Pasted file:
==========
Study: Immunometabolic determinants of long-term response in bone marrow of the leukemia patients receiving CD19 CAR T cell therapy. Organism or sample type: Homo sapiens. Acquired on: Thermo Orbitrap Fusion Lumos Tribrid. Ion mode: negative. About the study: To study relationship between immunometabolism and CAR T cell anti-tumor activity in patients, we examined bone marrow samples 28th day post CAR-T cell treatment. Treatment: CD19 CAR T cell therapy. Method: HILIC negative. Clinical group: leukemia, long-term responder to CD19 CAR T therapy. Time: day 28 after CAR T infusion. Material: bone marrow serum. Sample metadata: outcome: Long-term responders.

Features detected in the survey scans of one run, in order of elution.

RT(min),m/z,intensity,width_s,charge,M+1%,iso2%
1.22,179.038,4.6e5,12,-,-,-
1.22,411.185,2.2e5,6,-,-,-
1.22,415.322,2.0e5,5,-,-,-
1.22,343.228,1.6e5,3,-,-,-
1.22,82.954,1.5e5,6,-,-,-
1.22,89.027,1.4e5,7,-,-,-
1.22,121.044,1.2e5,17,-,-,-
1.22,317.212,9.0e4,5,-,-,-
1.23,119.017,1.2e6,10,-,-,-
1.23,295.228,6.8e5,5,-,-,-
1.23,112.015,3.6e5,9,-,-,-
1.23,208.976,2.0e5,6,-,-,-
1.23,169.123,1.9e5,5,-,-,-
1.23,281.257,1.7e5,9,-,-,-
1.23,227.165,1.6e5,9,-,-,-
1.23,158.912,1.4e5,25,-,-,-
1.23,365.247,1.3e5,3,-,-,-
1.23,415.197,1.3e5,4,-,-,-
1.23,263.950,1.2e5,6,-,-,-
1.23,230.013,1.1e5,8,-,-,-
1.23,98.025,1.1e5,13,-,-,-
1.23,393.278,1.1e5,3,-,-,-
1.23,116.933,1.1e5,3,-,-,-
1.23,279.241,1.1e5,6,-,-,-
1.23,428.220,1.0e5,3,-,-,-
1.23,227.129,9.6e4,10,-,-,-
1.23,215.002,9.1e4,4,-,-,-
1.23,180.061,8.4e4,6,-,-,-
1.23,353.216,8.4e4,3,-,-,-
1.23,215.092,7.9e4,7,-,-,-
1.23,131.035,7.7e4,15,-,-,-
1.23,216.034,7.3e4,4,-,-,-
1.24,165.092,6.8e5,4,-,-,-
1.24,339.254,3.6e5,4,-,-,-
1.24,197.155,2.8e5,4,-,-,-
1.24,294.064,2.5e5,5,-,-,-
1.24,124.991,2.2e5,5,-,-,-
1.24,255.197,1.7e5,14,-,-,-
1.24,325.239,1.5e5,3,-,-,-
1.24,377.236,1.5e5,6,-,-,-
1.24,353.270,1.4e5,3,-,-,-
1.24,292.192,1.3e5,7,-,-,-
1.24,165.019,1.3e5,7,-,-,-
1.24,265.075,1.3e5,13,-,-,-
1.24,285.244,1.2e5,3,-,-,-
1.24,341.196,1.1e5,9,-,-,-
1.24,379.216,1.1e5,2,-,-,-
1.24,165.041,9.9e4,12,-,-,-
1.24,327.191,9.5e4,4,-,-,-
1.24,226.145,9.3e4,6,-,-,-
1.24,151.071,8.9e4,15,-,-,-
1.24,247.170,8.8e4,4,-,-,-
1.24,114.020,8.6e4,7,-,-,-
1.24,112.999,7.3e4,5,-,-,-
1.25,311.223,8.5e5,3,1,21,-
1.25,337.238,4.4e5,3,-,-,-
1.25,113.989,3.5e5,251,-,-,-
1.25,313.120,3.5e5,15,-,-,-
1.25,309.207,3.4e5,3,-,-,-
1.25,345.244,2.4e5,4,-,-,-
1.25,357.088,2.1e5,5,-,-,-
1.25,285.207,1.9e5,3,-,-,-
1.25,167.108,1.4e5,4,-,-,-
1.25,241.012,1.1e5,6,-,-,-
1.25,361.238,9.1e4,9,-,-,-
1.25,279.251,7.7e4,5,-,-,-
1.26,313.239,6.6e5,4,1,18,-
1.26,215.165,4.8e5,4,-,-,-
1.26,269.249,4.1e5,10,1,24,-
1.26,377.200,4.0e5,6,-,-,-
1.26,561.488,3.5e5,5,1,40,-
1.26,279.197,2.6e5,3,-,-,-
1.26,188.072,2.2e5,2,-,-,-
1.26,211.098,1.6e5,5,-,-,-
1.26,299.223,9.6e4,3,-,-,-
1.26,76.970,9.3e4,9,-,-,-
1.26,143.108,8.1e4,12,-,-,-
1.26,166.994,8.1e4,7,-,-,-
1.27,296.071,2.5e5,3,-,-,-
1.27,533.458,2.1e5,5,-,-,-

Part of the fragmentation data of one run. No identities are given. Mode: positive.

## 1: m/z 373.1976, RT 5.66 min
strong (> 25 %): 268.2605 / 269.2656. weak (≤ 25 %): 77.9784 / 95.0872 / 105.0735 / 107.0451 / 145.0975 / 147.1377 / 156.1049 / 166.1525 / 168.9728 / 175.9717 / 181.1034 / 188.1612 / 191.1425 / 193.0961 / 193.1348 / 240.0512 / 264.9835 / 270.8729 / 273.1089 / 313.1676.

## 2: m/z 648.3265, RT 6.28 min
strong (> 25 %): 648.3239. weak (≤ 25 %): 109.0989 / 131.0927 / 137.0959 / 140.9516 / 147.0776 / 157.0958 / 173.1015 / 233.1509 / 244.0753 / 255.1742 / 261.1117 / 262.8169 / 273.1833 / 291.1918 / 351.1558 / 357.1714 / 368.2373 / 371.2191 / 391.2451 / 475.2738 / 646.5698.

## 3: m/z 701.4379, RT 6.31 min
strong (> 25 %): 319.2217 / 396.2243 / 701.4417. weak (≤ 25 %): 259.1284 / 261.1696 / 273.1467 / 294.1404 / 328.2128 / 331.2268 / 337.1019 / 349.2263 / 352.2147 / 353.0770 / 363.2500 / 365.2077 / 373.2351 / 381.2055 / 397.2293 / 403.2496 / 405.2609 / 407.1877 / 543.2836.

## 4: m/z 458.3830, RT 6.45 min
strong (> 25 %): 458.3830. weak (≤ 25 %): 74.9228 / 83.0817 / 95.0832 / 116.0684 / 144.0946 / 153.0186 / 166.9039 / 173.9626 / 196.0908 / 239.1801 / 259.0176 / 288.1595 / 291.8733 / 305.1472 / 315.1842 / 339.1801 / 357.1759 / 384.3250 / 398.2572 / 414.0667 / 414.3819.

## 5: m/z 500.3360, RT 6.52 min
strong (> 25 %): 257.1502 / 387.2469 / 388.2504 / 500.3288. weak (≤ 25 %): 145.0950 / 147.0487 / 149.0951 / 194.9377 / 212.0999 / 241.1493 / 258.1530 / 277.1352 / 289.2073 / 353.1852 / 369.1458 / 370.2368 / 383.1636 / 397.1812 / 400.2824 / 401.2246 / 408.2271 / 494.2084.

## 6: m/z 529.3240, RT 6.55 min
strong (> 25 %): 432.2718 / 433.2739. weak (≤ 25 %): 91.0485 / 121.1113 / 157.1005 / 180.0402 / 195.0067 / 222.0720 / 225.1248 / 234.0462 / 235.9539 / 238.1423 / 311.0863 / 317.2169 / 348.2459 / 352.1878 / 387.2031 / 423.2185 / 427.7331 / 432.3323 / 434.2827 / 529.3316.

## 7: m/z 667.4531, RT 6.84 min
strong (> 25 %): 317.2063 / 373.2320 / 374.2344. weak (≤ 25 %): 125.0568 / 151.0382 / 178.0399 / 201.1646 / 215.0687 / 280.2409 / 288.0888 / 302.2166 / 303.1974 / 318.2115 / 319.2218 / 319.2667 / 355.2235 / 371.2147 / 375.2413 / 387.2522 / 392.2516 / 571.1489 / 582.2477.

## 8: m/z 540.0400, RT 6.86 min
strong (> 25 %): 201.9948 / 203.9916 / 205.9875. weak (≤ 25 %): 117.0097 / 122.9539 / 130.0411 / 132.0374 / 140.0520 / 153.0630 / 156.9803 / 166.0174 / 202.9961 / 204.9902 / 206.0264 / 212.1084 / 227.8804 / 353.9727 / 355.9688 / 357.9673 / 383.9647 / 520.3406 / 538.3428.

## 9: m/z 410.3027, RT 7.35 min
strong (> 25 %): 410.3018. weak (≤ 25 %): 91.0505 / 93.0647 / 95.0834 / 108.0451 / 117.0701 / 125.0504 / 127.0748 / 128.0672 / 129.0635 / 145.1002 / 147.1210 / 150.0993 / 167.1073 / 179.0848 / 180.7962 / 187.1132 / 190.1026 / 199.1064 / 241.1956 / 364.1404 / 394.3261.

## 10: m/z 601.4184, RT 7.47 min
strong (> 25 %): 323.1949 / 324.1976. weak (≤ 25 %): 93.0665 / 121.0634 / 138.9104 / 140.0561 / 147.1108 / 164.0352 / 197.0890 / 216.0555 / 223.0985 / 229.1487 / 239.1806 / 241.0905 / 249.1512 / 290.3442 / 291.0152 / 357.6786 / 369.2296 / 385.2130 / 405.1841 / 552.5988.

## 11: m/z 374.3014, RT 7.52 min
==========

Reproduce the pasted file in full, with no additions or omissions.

Study: Immunometabolic determinants of long-term response in bone marrow of the leukemia patients receiving CD19 CAR T cell therapy. Organism or sample type: Homo sapiens. Acquired on: Thermo Orbitrap Fusion Lumos Tribrid. Ion mode: negative. About the study: To study relationship between immunometabolism and CAR T cell anti-tumor activity in patients, we examined bone marrow samples 28th day post CAR-T cell treatment. Treatment: CD19 CAR T cell therapy. Method: HILIC negative. Clinical group: leukemia, long-term responder to CD19 CAR T therapy. Time: day 28 after CAR T infusion. Material: bone marrow serum. Sample metadata: outcome: Long-term responders.

Features detected in the survey scans of one run, in order of elution.

RT(min),m/z,intensity,width_s,charge,M+1%,iso2%
1.22,179.038,4.6e5,12,-,-,-
1.22,411.185,2.2e5,6,-,-,-
1.22,415.322,2.0e5,5,-,-,-
1.22,343.228,1.6e5,3,-,-,-
1.22,82.954,1.5e5,6,-,-,-
1.22,89.027,1.4e5,7,-,-,-
1.22,121.044,1.2e5,17,-,-,-
1.22,317.212,9.0e4,5,-,-,-
1.23,119.017,1.2e6,10,-,-,-
1.23,295.228,6.8e5,5,-,-,-
1.23,112.015,3.6e5,9,-,-,-
1.23,208.976,2.0e5,6,-,-,-
1.23,169.123,1.9e5,5,-,-,-
1.23,281.257,1.7e5,9,-,-,-
1.23,227.165,1.6e5,9,-,-,-
1.23,158.912,1.4e5,25,-,-,-
1.23,365.247,1.3e5,3,-,-,-
1.23,415.197,1.3e5,4,-,-,-
1.23,263.950,1.2e5,6,-,-,-
1.23,230.013,1.1e5,8,-,-,-
1.23,98.025,1.1e5,13,-,-,-
1.23,393.278,1.1e5,3,-,-,-
1.23,116.933,1.1e5,3,-,-,-
1.23,279.241,1.1e5,6,-,-,-
1.23,428.220,1.0e5,3,-,-,-
1.23,227.129,9.6e4,10,-,-,-
1.23,215.002,9.1e4,4,-,-,-
1.23,180.061,8.4e4,6,-,-,-
1.23,353.216,8.4e4,3,-,-,-
1.23,215.092,7.9e4,7,-,-,-
1.23,131.035,7.7e4,15,-,-,-
1.23,216.034,7.3e4,4,-,-,-
1.24,165.092,6.8e5,4,-,-,-
1.24,339.254,3.6e5,4,-,-,-
1.24,197.155,2.8e5,4,-,-,-
1.24,294.064,2.5e5,5,-,-,-
1.24,124.991,2.2e5,5,-,-,-
1.24,255.197,1.7e5,14,-,-,-
1.24,325.239,1.5e5,3,-,-,-
1.24,377.236,1.5e5,6,-,-,-
1.24,353.270,1.4e5,3,-,-,-
1.24,292.192,1.3e5,7,-,-,-
1.24,165.019,1.3e5,7,-,-,-
1.24,265.075,1.3e5,13,-,-,-
1.24,285.244,1.2e5,3,-,-,-
1.24,341.196,1.1e5,9,-,-,-
1.24,379.216,1.1e5,2,-,-,-
1.24,165.041,9.9e4,12,-,-,-
1.24,327.191,9.5e4,4,-,-,-
1.24,226.145,9.3e4,6,-,-,-
1.24,151.071,8.9e4,15,-,-,-
1.24,247.170,8.8e4,4,-,-,-
1.24,114.020,8.6e4,7,-,-,-
1.24,112.999,7.3e4,5,-,-,-
1.25,311.223,8.5e5,3,1,21,-
1.25,337.238,4.4e5,3,-,-,-
1.25,113.989,3.5e5,251,-,-,-
1.25,313.120,3.5e5,15,-,-,-
1.25,309.207,3.4e5,3,-,-,-
1.25,345.244,2.4e5,4,-,-,-
1.25,357.088,2.1e5,5,-,-,-
1.25,285.207,1.9e5,3,-,-,-
1.25,167.108,1.4e5,4,-,-,-
1.25,241.012,1.1e5,6,-,-,-
1.25,361.238,9.1e4,9,-,-,-
1.25,279.251,7.7e4,5,-,-,-
1.26,313.239,6.6e5,4,1,18,-
1.26,215.165,4.8e5,4,-,-,-
1.26,269.249,4.1e5,10,1,24,-
1.26,377.200,4.0e5,6,-,-,-
1.26,561.488,3.5e5,5,1,40,-
1.26,279.197,2.6e5,3,-,-,-
1.26,188.072,2.2e5,2,-,-,-
1.26,211.098,1.6e5,5,-,-,-
1.26,299.223,9.6e4,3,-,-,-
1.26,76.970,9.3e4,9,-,-,-
1.26,143.108,8.1e4,12,-,-,-
1.26,166.994,8.1e4,7,-,-,-
1.27,296.071,2.5e5,3,-,-,-
1.27,533.458,2.1e5,5,-,-,-

Part of the fragmentation data of one run. No identities are given. Mode: positive.

## 1: m/z 373.1976, RT 5.66 min
strong (> 25 %): 268.2605 / 269.2656. weak (≤ 25 %): 77.9784 / 95.0872 / 105.0735 / 107.0451 / 145.0975 / 147.1377 / 156.1049 / 166.1525 / 168.9728 / 175.9717 / 181.1034 / 188.1612 / 191.1425 / 193.0961 / 193.1348 / 240.0512 / 264.9835 / 270.8729 / 273.1089 / 313.1676.

## 2: m/z 648.3265, RT 6.28 min
strong (> 25 %): 648.3239. weak (≤ 25 %): 109.0989 / 131.0927 / 137.0959 / 140.9516 / 147.0776 / 157.0958 / 173.1015 / 233.1509 / 244.0753 / 255.1742 / 261.1117 / 262.8169 / 273.1833 / 291.1918 / 351.1558 / 357.1714 / 368.2373 / 371.2191 / 391.2451 / 475.2738 / 646.5698.

## 3: m/z 701.4379, RT 6.31 min
strong (> 25 %): 319.2217 / 396.2243 / 701.4417. weak (≤ 25 %): 259.1284 / 261.1696 / 273.1467 / 294.1404 / 328.2128 / 331.2268 / 337.1019 / 349.2263 / 352.2147 / 353.0770 / 363.2500 / 365.2077 / 373.2351 / 381.2055 / 397.2293 / 403.2496 / 405.2609 / 407.1877 / 543.2836.

## 4: m/z 458.3830, RT 6.45 min
strong (> 25 %): 458.3830. weak (≤ 25 %): 74.9228 / 83.0817 / 95.0832 / 116.0684 / 144.0946 / 153.0186 / 166.9039 / 173.9626 / 196.0908 / 239.1801 / 259.0176 / 288.1595 / 291.8733 / 305.1472 / 315.1842 / 339.1801 / 357.1759 / 384.3250 / 398.2572 / 414.0667 / 414.3819.

## 5: m/z 500.3360, RT 6.52 min
strong (> 25 %): 257.1502 / 387.2469 / 388.2504 / 500.3288. weak (≤ 25 %): 145.0950 / 147.0487 / 149.0951 / 194.9377 / 212.0999 / 241.1493 / 258.1530 / 277.1352 / 289.2073 / 353.1852 / 369.1458 / 370.2368 / 383.1636 / 397.1812 / 400.2824 / 401.2246 / 408.2271 / 494.2084.

## 6: m/z 529.3240, RT 6.55 min
strong (> 25 %): 432.2718 / 433.2739. weak (≤ 25 %): 91.0485 / 121.1113 / 157.1005 / 180.0402 / 195.0067 / 222.0720 / 225.1248 / 234.0462 / 235.9539 / 238.1423 / 311.0863 / 317.2169 / 348.2459 / 352.1878 / 387.2031 / 423.2185 / 427.7331 / 432.3323 / 434.2827 / 529.3316.

## 7: m/z 667.4531, RT 6.84 min
strong (> 25 %): 317.2063 / 373.2320 / 374.2344. weak (≤ 25 %): 125.0568 / 151.0382 / 178.0399 / 201.1646 / 215.0687 / 280.2409 / 288.0888 / 302.2166 / 303.1974 / 318.2115 / 319.2218 / 319.2667 / 355.2235 / 371.2147 / 375.2413 / 387.2522 / 392.2516 / 571.1489 / 582.2477.

## 8: m/z 540.0400, RT 6.86 min
strong (> 25 %): 201.9948 / 203.9916 / 205.9875. weak (≤ 25 %): 117.0097 / 122.9539 / 130.0411 / 132.0374 / 140.0520 / 153.0630 / 156.9803 / 166.0174 / 202.9961 / 204.9902 / 206.0264 / 212.1084 / 227.8804 / 353.9727 / 355.9688 / 357.9673 / 383.9647 / 520.3406 / 538.3428.

## 9: m/z 410.3027, RT 7.35 min
strong (> 25 %): 410.3018. weak (≤ 25 %): 91.0505 / 93.0647 / 95.0834 / 108.0451 / 117.0701 / 125.0504 / 127.0748 / 128.0672 / 129.0635 / 145.1002 / 147.1210 / 150.0993 / 167.1073 / 179.0848 / 180.7962 / 187.1132 / 190.1026 / 199.1064 / 241.1956 / 364.1404 / 394.3261.

## 10: m/z 601.4184, RT 7.47 min
strong (> 25 %): 323.1949 / 324.1976. weak (≤ 25 %): 93.0665 / 121.0634 / 138.9104 / 140.0561 / 147.1108 / 164.0352 / 197.0890 / 216.0555 / 223.0985 / 229.1487 / 239.1806 / 241.0905 / 249.1512 / 290.3442 / 291.0152 / 357.6786 / 369.2296 / 385.2130 / 405.1841 / 552.5988.

## 11: m/z 374.3014, RT 7.52 min